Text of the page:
However not all our seabirds are that advanced, as the Terns (Arctic, Sandwich and Common) have all just settled on eggs whilst Kittiwakes and Fulmars are still incubating. We are now entering a crucial stage of the season where we need good weather and plenty of sand-eels for the birds to ensure we are celebrating a successful season come August (which is the month our seabirds depart). Until then we’ve got a lot of seabirds and a lot more to happen over the next few months…so don’t miss out.
Sandwich Terns on eggs!
Thursday 1st June comments: The first day of June and yet more good news coming out of the Isle of May NNR this morning. A pair of Sandwich Terns have been discovered on an egg at the beacon colony on the purpose built ‘Tern Terraces’ the second consecutive year the species has now bred.
The pair have been lingering for a few weeks and have finally settled and we hope a repeat of last year occurs; once one pair arrived several more soon followed (a total of 21 pairs bred last year). Its great news for the island and the hard work which has been put in to help encourage more Terns to nest.
We’ve now got three species of terns on eggs; Sandwich, Arctic and Common Terns and we’ll be bringing you a full round-up of all the latest seabird news in tomorrow’s blog, so tune in then! The Isle of May, its the happening place…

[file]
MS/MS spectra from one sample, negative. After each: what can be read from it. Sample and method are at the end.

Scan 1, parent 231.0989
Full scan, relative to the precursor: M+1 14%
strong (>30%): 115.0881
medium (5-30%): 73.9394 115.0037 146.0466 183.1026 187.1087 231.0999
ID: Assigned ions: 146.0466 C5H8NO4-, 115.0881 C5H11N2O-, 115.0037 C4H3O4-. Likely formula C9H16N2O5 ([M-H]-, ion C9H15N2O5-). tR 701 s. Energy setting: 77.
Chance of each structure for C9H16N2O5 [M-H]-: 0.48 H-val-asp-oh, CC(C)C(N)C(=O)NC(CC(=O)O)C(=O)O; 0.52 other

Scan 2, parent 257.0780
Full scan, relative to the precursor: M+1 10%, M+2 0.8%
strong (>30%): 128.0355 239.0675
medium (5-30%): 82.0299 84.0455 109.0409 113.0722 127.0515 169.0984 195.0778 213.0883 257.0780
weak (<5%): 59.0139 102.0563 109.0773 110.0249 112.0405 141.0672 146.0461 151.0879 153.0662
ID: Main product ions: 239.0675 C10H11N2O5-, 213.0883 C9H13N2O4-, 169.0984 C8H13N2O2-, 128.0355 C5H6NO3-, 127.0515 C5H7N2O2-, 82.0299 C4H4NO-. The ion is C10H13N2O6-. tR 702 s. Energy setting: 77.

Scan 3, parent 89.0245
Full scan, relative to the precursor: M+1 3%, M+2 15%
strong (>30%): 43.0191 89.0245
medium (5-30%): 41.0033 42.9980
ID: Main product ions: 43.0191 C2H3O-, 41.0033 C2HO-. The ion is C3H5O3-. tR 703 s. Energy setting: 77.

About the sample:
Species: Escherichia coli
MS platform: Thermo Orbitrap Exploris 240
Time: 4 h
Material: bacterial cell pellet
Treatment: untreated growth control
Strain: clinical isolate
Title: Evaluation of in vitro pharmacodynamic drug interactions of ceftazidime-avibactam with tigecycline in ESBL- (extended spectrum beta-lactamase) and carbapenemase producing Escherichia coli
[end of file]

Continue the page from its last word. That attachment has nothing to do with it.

Two little heads poking out from underneath their mother
Two hungry mouths to feed
Beak full of fish for its’ youngster
Eider duckling copying its mum; preening after a swim
Monday 29th May comments: It’s that time of year when you start to hear the high pitch peeping of chicks as eggs are hatching all across the island. Over the last couple of days Guillemots have started to hatch on the cliffs and the ledges will soon be full of youngsters and a hive of activity with adults coming and going on feeding trips.
Eiders are still hatching with females taking their ducklings down to the water and forming crèches, teaching them what it is like to be an Eider. Shags are at various stages, some with medium chicks and other still sitting tight incubating eggs. They have quite a protracted breeding season and can still be busy into August.
With every new day we are seeing more and more Puffins flying over carrying beaks of fish for the hungry pufflings underground in their burrows. They will be fed many times each day for around fourty days and grow at a rapid rate before they head out to sea.
Over the next couple of months the activity of the parents will increase as more chicks hatch and grow. This is the peak of the seabird season and is one of the greatest wildlife spectacles in the British Isles. The small size of the May combined with the high density of seabirds make it a visit at this time of year a truly memorable experience.
Guillemots nesting on a ledge…no nest required
Proof; egg incubated under feet
And now chicks!
Saturday 27th May comments: Time if flying, quite literally. Following the news earlier in the week that we had our first Puffin chicks, we’ve now had confirmed the first Guillemot chicks today. It doesn’t seem that long ago that we were welcoming the birds back and now we have chicks!
However this is just the first chick to hatch and it’ll be another 10-12 days before we see the majority of pairs with young. Then just like the Puffins and Shags, the adults will be in full flow as they feed their hungry youngster raising the chick until it’s time to go (and they have a spectacular way of leaving the island but more on that next month).
Until then we’ll enjoy the news that we’ve got chicks and next on the agenda? Razorbill chicks! It’s that time of year when it becomes a chick fest in the Seabird city and with busy parents it certainly is a good time to visit. The season just got busier…